3 reasons why crowdfunding usually doesn’t work

3 Reasons why Crowdfunding only works in theory

The idea behind crowdfunding, or crowdsourcing, is a good one. There’s something you need. You want to save kittens or maybe you finally want to get that weird fungus checked out by a doctor. But you’re strapped for cash and that rash is starting to spread to your genitals now. So you decide to try crowdsourcing. Which is what I did…minus the fungal crotch rash.

Like hundreds of thousands of Americans, my family is trying to recover from a recent financial loss. A few years ago, my family took a chance and moved to where a job, that meant my husband could use his newly minted degree, was offered. It turned out to be a stupid risk because the job fell through six months after we uprooted everything from Florida and moved to Kentucky.

We have since been able to move back, and he has a better job now. But in the move we ended up losing our primary vehicle to transmission problems. Even making monthly payments on the repairs, we haven’t made a dent in the actual bill and are only paying the storage fees right now. The shop is, understandably, not happy with the current arrangement and is getting a little anxious to get our vehicle out of there.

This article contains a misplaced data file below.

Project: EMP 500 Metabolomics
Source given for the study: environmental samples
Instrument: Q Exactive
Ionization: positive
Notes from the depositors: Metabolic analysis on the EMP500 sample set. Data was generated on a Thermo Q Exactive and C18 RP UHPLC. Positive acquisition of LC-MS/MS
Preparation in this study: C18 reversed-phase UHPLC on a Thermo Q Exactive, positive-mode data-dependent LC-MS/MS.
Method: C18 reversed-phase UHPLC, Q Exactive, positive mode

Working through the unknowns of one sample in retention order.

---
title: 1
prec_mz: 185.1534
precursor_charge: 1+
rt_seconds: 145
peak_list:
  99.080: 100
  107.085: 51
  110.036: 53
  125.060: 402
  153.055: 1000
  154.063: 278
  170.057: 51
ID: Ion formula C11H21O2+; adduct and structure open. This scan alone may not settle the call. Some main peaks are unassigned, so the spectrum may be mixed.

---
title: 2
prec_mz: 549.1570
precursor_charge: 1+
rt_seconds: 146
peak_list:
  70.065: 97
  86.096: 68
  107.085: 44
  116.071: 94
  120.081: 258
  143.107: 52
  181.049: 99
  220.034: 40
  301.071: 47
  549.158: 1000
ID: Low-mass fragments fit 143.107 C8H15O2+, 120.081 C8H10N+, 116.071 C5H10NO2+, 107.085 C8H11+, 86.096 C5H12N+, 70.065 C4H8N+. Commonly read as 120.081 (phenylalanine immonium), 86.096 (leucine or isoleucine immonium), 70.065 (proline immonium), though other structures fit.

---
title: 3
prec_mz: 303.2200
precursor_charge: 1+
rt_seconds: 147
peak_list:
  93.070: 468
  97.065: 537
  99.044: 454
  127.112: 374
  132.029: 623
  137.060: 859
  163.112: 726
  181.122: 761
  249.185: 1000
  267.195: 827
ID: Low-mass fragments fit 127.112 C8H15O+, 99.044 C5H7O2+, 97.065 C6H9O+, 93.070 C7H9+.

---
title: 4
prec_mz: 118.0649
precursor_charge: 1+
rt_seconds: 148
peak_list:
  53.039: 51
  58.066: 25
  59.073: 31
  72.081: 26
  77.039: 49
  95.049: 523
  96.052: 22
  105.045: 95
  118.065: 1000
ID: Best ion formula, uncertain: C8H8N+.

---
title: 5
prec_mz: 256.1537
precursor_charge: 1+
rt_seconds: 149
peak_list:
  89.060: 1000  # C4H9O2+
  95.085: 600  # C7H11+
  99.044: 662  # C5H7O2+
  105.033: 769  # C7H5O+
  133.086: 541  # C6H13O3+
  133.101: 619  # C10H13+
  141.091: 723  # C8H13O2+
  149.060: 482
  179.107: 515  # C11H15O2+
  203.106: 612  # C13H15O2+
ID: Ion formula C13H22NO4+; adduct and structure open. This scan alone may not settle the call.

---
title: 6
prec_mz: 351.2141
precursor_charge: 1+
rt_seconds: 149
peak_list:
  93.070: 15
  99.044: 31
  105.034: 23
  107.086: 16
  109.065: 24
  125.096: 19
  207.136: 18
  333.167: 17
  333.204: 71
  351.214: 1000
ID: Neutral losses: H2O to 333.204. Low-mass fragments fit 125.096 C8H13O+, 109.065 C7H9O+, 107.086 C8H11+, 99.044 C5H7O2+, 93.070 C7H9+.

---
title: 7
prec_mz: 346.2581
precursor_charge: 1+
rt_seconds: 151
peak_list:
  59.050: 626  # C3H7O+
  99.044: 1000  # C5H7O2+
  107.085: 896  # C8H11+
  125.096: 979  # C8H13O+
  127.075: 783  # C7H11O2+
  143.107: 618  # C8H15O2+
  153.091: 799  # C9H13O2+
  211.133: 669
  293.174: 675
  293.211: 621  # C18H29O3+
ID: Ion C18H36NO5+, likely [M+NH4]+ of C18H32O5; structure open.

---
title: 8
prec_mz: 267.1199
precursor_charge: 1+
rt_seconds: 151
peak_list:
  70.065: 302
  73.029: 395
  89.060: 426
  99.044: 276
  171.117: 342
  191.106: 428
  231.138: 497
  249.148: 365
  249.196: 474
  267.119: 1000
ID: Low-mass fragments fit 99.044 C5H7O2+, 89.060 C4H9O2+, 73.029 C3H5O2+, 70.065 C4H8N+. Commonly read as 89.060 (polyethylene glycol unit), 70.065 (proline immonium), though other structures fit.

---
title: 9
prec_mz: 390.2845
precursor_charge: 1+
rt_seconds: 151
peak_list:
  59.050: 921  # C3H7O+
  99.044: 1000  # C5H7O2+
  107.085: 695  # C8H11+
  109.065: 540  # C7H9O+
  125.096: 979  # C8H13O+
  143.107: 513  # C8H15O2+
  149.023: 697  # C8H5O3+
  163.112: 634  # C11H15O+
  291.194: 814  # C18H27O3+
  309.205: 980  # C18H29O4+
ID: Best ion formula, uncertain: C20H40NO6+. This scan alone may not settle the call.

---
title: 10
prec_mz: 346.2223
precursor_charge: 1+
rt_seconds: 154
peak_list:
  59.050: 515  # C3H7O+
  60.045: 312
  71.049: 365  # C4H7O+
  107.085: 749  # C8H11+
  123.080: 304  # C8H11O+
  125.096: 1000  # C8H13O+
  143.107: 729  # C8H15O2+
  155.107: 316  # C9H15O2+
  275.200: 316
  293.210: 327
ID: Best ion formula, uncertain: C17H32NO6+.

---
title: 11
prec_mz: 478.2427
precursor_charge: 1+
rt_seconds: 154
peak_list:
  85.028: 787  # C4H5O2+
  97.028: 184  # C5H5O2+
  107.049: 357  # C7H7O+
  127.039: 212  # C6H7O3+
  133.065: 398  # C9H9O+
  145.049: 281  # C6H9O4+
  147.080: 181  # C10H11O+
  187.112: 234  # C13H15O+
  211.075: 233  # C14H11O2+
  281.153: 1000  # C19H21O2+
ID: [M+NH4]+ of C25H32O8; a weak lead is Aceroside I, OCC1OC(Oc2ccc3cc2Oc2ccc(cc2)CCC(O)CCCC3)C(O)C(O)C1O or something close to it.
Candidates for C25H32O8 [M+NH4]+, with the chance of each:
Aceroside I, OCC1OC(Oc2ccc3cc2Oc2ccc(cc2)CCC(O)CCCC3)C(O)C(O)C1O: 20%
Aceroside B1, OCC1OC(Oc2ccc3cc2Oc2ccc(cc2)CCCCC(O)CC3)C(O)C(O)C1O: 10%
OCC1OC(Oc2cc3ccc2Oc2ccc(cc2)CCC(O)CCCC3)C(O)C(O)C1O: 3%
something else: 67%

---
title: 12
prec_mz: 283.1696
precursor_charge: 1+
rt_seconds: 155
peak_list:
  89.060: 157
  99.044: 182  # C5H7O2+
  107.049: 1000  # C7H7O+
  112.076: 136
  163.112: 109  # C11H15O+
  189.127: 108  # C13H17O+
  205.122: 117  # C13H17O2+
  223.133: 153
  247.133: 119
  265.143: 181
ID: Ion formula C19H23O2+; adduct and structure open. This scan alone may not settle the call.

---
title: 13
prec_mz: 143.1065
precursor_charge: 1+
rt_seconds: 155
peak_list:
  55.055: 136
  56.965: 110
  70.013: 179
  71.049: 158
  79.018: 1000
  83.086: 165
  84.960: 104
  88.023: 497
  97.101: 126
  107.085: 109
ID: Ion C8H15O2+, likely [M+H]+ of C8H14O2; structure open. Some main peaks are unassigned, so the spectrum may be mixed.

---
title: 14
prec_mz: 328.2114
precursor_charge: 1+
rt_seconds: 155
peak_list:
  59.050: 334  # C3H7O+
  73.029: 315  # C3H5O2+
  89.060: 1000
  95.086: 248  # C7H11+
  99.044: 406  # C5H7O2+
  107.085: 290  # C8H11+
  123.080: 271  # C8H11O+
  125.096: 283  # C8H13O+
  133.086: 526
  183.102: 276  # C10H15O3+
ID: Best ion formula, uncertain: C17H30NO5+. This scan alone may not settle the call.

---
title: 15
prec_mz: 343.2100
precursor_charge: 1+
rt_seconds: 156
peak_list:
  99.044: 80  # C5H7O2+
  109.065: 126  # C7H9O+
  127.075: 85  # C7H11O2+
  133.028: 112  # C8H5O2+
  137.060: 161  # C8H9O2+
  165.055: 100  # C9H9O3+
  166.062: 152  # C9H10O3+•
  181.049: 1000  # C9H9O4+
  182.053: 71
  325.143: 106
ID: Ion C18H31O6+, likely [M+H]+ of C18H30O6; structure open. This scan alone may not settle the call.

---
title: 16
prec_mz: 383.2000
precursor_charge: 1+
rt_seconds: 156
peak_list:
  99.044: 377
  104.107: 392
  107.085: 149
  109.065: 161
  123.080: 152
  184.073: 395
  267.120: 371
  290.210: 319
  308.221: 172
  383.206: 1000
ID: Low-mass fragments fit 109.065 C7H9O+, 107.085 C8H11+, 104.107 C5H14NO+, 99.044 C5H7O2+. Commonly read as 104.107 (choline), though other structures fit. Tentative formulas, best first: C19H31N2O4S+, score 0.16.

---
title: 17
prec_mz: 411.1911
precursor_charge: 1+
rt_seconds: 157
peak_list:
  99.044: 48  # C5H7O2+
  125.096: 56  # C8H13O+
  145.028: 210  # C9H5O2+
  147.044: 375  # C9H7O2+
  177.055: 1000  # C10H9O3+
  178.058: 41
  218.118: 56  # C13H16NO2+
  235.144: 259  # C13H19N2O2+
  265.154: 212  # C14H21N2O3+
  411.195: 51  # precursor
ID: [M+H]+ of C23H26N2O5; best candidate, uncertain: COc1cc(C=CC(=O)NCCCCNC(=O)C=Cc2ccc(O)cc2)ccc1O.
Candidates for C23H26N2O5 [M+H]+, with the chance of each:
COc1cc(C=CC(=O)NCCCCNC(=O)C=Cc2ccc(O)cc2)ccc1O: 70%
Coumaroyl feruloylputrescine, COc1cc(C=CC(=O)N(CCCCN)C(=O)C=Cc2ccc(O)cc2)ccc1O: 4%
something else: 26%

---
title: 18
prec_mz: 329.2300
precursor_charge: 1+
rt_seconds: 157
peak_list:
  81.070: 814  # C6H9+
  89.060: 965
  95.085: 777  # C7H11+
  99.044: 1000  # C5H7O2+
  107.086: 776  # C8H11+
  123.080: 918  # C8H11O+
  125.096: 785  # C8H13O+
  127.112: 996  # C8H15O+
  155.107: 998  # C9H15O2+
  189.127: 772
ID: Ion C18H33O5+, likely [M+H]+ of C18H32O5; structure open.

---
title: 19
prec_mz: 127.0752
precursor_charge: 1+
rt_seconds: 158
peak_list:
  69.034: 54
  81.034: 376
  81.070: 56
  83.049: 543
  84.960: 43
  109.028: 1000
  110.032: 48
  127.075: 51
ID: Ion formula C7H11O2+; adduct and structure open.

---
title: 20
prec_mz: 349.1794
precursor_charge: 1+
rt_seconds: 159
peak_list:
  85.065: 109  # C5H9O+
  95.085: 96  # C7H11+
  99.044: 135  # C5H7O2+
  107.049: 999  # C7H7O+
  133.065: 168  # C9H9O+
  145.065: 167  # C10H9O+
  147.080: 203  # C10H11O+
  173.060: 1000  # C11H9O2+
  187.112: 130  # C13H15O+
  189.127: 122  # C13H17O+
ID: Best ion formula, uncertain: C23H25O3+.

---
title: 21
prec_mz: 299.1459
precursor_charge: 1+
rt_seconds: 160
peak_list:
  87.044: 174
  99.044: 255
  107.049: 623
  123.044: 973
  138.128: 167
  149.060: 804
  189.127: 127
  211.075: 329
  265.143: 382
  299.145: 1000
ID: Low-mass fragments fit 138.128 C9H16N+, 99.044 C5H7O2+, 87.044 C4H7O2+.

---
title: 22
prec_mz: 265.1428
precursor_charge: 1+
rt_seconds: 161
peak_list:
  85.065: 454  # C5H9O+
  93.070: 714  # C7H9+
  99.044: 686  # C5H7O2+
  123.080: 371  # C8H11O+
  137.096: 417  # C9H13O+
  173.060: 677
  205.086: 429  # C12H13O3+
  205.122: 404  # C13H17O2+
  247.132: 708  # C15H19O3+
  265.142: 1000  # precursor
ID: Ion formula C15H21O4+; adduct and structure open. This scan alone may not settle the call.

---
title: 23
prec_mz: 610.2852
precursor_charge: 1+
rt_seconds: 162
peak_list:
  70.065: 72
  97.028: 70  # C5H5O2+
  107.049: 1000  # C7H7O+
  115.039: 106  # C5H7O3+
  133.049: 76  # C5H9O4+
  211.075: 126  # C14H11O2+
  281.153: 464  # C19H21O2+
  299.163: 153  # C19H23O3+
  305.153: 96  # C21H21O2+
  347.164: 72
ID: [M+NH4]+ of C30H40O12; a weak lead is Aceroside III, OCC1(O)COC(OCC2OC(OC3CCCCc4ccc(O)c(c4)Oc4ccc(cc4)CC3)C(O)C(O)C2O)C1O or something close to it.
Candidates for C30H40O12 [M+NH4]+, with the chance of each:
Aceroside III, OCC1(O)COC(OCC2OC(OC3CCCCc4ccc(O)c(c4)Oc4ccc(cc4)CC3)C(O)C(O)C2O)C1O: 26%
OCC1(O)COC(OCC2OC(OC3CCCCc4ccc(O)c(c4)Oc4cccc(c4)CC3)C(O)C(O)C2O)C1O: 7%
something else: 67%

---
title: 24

Not yet willing to exchange sexual favors for car parts, I decided to try crowdfunding as a way to get a little more paid on the repairs. After all, we hear about how people ended up duping thousands of dollars out of people through this kind of thing. So why shouldn’t it work for a relatively small, and legitimate issue, like mine?

Your cause doesn’t matter